Lane Kiffin was just as audible. Alabama's new offensive coordinator, who came with plenty of baggage, wore a white visor and a white long-sleeve shirt. A laminated play card stuck out of his crimson shorts. "Play the ball, don't let the ball play you!" he told his receivers. "I want more air on the ball," he instructed his quarterbacks. If Kiffin came to Alabama with one order, it was to coax more big plays out of the offense. With a star receiver like Amari Cooper on the outside and a big-armed quarterback like Coker under center, the potential is there.
It was Day 1 of fall camp, but it's never too soon to get a feel for what lies ahead.
"I feel like we're going out there and we all got the right mindset, we want to win a championship," said linebacker Denzel Devall after practice. "I feel like we're going out there each and every day with a chip on our shoulder and striving to get better."
* * *
After Alabama's post-practice press conference and a three-hour drive across the state, it was suddenly 3 o'clock in the afternoon. There was no time to get a feel for the mood around Auburn's campus. Instead, it was straight to football.
In the indoor practice facility, there were reminders of last year's Iron Bowl everywhere. Near the north end zone, there was a giant poster of Chris Davis racing down the sideline for the game-winning touchdown.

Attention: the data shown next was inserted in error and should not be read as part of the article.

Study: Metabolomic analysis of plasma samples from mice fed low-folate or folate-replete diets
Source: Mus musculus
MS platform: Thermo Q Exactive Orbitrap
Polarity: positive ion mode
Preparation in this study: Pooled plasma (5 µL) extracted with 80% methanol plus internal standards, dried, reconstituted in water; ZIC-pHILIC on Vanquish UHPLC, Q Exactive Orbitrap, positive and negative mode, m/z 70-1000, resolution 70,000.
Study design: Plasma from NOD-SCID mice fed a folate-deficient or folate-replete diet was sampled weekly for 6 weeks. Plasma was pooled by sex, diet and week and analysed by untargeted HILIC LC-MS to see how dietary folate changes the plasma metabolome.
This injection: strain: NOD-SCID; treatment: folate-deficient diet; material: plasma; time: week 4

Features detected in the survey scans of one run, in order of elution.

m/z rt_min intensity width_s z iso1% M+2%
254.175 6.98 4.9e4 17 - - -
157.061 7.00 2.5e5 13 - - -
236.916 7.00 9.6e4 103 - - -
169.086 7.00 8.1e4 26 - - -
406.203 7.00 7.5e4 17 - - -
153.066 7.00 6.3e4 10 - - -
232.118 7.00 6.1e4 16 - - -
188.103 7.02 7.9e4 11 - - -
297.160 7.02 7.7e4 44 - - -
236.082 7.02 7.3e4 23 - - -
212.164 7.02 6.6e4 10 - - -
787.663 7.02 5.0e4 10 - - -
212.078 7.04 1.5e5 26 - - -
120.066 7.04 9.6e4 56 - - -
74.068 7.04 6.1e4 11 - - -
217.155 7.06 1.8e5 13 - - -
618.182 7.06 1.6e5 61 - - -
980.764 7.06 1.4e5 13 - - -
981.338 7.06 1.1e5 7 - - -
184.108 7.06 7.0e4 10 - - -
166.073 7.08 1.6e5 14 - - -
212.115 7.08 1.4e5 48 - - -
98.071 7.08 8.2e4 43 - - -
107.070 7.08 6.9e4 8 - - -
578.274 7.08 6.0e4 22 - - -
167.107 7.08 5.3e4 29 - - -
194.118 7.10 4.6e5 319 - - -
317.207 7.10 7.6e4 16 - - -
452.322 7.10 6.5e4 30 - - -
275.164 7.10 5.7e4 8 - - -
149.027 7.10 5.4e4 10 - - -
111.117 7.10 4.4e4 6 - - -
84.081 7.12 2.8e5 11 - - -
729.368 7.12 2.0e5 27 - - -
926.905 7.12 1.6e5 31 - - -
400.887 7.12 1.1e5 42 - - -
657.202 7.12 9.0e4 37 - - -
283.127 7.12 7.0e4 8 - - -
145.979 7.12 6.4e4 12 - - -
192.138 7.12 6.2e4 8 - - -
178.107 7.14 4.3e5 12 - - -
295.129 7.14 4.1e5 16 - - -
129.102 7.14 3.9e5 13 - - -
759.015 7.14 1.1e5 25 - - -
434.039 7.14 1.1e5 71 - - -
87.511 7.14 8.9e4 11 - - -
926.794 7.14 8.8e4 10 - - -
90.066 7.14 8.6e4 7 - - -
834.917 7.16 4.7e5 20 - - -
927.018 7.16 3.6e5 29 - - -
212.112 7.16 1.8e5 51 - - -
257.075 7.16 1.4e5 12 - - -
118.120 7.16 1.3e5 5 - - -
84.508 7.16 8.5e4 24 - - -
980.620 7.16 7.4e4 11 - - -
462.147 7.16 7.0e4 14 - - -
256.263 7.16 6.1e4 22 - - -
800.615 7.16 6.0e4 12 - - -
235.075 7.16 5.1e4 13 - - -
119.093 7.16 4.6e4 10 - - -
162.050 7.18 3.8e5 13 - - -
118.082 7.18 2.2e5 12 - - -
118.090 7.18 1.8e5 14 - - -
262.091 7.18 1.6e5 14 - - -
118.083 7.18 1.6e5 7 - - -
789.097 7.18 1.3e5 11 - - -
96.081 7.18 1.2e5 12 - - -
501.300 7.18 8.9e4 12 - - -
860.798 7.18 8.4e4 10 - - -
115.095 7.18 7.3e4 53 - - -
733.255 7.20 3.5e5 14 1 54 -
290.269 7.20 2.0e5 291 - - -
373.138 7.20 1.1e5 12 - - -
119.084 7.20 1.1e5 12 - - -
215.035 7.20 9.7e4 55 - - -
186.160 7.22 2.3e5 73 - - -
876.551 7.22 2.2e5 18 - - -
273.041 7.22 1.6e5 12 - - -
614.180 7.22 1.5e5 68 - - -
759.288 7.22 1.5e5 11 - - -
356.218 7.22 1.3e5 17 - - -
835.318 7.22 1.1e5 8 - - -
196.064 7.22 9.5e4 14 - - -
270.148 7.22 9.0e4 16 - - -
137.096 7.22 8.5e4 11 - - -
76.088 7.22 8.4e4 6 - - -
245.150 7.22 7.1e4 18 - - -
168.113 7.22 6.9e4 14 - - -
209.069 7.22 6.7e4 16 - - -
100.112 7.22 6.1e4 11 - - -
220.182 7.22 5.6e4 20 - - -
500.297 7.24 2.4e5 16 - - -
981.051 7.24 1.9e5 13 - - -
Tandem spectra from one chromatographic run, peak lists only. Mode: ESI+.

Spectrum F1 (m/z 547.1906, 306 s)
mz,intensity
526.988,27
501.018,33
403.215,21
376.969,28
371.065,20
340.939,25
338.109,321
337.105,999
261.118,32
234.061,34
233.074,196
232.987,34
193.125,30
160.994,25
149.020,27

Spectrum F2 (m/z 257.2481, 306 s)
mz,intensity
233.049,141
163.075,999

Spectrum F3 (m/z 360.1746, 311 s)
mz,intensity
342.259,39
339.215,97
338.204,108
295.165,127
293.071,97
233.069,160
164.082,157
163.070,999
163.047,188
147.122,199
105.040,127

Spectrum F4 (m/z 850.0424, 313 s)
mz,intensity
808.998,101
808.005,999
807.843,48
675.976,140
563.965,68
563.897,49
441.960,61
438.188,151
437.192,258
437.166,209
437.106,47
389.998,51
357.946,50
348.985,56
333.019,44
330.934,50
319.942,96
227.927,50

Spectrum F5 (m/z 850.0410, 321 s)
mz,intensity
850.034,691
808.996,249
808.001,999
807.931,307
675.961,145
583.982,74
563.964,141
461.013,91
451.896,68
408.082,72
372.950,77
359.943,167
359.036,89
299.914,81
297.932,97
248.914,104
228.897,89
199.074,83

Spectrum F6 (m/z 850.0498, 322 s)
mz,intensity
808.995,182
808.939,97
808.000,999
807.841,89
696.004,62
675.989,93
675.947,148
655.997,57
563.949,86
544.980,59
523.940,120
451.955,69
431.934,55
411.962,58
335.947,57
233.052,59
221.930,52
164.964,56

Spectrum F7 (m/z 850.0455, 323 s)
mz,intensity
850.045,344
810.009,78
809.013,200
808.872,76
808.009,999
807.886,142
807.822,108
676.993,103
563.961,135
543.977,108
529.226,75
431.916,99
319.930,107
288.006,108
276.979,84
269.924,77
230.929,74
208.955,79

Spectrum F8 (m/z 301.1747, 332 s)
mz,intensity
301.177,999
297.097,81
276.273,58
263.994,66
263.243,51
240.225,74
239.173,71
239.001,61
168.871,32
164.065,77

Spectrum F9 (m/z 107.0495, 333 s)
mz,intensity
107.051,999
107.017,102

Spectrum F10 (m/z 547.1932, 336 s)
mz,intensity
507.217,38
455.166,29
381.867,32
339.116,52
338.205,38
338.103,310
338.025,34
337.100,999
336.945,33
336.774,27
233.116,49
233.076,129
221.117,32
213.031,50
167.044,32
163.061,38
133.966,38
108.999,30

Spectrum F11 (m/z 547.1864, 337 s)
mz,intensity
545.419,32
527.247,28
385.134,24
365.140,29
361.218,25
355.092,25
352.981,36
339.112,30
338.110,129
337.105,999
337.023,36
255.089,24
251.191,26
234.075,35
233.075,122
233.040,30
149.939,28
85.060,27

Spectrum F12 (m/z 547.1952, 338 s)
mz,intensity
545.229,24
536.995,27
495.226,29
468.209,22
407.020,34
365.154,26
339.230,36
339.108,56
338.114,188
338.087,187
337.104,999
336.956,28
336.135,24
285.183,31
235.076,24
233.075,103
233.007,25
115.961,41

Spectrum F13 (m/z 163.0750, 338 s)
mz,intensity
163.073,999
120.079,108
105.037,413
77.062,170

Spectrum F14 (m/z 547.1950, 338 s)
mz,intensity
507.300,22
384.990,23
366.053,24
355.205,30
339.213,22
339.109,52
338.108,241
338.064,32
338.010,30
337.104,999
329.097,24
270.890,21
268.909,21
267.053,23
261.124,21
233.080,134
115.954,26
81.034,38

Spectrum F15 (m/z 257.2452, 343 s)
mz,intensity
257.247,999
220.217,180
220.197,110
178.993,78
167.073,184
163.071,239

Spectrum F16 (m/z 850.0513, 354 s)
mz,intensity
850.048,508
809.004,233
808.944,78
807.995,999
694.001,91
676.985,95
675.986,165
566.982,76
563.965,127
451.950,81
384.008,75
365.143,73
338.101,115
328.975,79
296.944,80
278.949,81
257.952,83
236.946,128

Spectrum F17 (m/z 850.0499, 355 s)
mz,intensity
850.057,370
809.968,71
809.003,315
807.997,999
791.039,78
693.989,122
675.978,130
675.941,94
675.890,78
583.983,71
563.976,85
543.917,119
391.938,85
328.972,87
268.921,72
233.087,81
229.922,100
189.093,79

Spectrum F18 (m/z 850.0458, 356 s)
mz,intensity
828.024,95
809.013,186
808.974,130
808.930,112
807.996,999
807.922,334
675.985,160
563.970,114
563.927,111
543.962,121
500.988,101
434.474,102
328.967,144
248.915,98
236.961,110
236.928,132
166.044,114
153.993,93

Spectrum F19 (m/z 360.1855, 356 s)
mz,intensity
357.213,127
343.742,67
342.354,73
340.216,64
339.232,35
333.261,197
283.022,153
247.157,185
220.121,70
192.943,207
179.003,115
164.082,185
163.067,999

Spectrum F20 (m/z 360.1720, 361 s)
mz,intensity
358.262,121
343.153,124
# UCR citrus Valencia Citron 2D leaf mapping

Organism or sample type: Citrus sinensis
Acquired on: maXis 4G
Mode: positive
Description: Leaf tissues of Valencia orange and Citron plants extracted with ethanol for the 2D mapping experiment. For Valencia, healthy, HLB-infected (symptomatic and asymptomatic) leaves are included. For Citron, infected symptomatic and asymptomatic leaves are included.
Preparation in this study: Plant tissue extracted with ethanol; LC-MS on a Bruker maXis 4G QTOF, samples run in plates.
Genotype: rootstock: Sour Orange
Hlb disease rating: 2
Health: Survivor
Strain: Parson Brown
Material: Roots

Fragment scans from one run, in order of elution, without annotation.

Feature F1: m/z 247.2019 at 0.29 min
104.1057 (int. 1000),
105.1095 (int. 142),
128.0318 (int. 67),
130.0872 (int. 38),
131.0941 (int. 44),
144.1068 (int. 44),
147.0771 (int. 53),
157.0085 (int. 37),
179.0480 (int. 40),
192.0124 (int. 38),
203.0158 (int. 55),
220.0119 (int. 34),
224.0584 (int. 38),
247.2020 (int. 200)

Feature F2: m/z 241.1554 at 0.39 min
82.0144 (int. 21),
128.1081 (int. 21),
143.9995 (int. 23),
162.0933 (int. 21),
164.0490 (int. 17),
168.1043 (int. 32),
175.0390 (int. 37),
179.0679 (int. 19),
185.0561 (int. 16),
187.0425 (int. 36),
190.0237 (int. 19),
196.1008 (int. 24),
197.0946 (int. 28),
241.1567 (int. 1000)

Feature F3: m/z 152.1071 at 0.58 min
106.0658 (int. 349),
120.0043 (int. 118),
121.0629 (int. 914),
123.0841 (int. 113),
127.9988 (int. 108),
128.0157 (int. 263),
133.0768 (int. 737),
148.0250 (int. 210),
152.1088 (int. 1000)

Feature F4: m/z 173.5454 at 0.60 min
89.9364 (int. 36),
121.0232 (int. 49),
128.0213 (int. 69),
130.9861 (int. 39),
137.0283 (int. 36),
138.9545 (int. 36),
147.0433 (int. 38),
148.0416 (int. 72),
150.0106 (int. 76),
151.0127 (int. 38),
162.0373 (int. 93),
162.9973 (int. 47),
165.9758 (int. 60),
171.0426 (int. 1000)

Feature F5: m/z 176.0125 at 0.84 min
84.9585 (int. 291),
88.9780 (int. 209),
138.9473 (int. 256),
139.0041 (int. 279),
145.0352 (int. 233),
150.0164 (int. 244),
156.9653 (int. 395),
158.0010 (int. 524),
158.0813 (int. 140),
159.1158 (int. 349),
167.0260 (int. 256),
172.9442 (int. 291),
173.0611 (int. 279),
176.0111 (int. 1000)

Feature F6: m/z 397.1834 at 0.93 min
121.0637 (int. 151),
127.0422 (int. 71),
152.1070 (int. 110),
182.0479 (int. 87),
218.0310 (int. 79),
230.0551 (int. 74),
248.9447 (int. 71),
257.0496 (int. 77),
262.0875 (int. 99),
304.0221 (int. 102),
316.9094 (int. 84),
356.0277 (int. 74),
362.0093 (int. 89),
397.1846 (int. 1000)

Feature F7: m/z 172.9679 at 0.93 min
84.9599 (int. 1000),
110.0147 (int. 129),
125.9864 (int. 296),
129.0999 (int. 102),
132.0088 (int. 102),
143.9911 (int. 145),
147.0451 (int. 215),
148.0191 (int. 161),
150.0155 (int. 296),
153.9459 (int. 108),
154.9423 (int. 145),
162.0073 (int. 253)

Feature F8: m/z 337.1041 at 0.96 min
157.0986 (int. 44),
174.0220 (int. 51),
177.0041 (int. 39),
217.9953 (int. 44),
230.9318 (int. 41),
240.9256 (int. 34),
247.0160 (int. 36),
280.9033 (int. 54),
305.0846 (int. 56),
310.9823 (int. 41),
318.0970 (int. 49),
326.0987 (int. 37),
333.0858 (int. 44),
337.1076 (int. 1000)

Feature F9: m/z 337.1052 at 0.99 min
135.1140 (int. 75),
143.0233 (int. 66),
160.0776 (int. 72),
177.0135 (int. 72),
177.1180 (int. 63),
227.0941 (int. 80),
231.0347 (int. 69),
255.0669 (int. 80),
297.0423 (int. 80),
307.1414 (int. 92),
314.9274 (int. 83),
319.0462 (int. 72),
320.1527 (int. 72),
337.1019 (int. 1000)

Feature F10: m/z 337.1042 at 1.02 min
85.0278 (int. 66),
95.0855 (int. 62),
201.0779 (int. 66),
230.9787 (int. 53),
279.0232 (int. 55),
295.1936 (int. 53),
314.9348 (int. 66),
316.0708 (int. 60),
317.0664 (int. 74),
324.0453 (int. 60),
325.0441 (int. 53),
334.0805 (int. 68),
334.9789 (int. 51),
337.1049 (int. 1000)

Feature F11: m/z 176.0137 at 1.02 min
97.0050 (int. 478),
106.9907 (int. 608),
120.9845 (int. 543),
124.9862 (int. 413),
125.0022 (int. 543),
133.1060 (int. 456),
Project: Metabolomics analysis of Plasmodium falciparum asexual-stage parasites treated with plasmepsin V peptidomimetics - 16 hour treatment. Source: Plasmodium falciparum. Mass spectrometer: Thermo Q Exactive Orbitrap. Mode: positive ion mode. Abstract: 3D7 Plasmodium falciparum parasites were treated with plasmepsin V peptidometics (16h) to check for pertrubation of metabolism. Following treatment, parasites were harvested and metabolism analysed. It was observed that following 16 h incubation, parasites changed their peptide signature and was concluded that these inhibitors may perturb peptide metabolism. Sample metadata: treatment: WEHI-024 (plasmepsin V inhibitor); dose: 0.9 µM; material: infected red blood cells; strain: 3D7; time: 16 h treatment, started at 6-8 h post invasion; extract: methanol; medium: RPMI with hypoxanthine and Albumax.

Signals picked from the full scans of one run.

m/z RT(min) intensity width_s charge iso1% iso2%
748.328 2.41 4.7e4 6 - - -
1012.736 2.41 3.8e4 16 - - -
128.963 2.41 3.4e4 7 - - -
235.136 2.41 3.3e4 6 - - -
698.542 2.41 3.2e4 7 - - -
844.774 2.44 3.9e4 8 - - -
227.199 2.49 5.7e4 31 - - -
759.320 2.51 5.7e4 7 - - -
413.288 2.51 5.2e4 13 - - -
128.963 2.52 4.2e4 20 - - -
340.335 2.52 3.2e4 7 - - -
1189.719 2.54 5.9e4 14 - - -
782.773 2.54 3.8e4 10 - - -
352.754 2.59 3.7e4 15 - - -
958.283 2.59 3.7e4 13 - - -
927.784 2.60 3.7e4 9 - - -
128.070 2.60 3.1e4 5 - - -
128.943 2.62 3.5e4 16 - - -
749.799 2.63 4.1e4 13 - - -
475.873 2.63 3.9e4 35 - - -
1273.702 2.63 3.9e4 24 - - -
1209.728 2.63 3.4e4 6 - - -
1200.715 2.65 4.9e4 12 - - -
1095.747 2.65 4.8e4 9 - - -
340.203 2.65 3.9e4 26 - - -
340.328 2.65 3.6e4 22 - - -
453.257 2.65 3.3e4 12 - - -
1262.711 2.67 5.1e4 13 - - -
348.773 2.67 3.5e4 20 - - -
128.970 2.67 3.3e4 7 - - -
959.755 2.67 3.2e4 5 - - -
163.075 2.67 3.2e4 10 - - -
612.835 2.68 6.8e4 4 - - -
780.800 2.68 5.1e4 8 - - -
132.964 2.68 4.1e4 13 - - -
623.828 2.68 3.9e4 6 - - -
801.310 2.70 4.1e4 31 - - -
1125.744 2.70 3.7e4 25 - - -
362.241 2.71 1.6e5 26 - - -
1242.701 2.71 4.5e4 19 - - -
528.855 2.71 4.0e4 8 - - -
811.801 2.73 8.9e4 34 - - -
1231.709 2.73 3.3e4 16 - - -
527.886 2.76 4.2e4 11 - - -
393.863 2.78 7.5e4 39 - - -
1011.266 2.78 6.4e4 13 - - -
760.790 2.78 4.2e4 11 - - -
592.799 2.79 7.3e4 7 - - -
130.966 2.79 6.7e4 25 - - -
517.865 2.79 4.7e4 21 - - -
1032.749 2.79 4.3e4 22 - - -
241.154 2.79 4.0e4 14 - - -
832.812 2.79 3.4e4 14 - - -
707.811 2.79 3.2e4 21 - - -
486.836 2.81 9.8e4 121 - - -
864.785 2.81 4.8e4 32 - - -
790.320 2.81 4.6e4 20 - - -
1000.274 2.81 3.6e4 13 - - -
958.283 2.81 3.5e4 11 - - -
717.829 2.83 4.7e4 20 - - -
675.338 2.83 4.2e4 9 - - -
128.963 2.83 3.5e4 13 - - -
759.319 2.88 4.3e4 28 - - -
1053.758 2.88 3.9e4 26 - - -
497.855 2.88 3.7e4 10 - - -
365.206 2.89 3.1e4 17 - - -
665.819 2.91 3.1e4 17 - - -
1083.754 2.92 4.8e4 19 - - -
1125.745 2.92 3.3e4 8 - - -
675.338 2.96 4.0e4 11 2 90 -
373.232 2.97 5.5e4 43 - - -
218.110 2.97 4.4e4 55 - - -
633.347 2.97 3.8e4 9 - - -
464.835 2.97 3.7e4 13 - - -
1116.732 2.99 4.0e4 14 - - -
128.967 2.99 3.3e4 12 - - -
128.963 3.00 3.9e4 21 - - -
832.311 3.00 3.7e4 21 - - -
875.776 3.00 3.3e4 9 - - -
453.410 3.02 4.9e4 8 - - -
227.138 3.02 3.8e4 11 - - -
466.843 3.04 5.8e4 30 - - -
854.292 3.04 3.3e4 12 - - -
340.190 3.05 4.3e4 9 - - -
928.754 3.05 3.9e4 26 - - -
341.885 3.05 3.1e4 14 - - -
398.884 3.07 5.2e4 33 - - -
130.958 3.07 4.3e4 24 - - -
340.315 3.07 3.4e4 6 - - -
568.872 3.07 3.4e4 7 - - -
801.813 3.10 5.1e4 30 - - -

Near the south end zone hung another giant poster. This time, it was an aerial photo of Jordan-Hare Stadium in the moments after Davis' return. The field was flooded with fans. Not an inch of green turf was visible.
It still seems like a dream. Lightning struck more than once for Auburn on its way to an SEC title. Now comes the sequel.
A noise signaled the end of the practice period, and the offense went outside to join the defense to stretch. Melvin Smith, an assistant coach, walked alongside a few players, saying to no one in particular, "It's all about being clean. It starts today." Another staffer blew his whistle when the stretch period ended. As he walked through the crowd, his shirt became visible. It read "Iron Bowl" on top, and "Enough Said," below.
Back indoors, the offense went to work. Nick Marshall, who burst onto the scene last year with 26 touchdowns and 3,079 total yards, looked comfortable at quarterback. He took the snap, got the ball out quickly and hurried to the line of scrimmage where another snap was waiting. With mechanical precision, the offense went 50 yards in roughly 35 seconds. There were no drops, not a single hiccup. Coach Gus Malzahn's up-tempo attack was in midseason form.
But after practice reality struck. Malzahn announced what discipline Marshall and starting cornerback Jonathon Mincy faced for their off-the-field troubles.
"I've decided that they will not start Game 1 as part of their punishment," Malzahn said, dropping the long-awaited bombshell. "I will say this: Nick Marshall is still our quarterback, Jonathon Mincy is still our cornerback, but that's part of their punishment."
If that wasn't bad enough, there was more.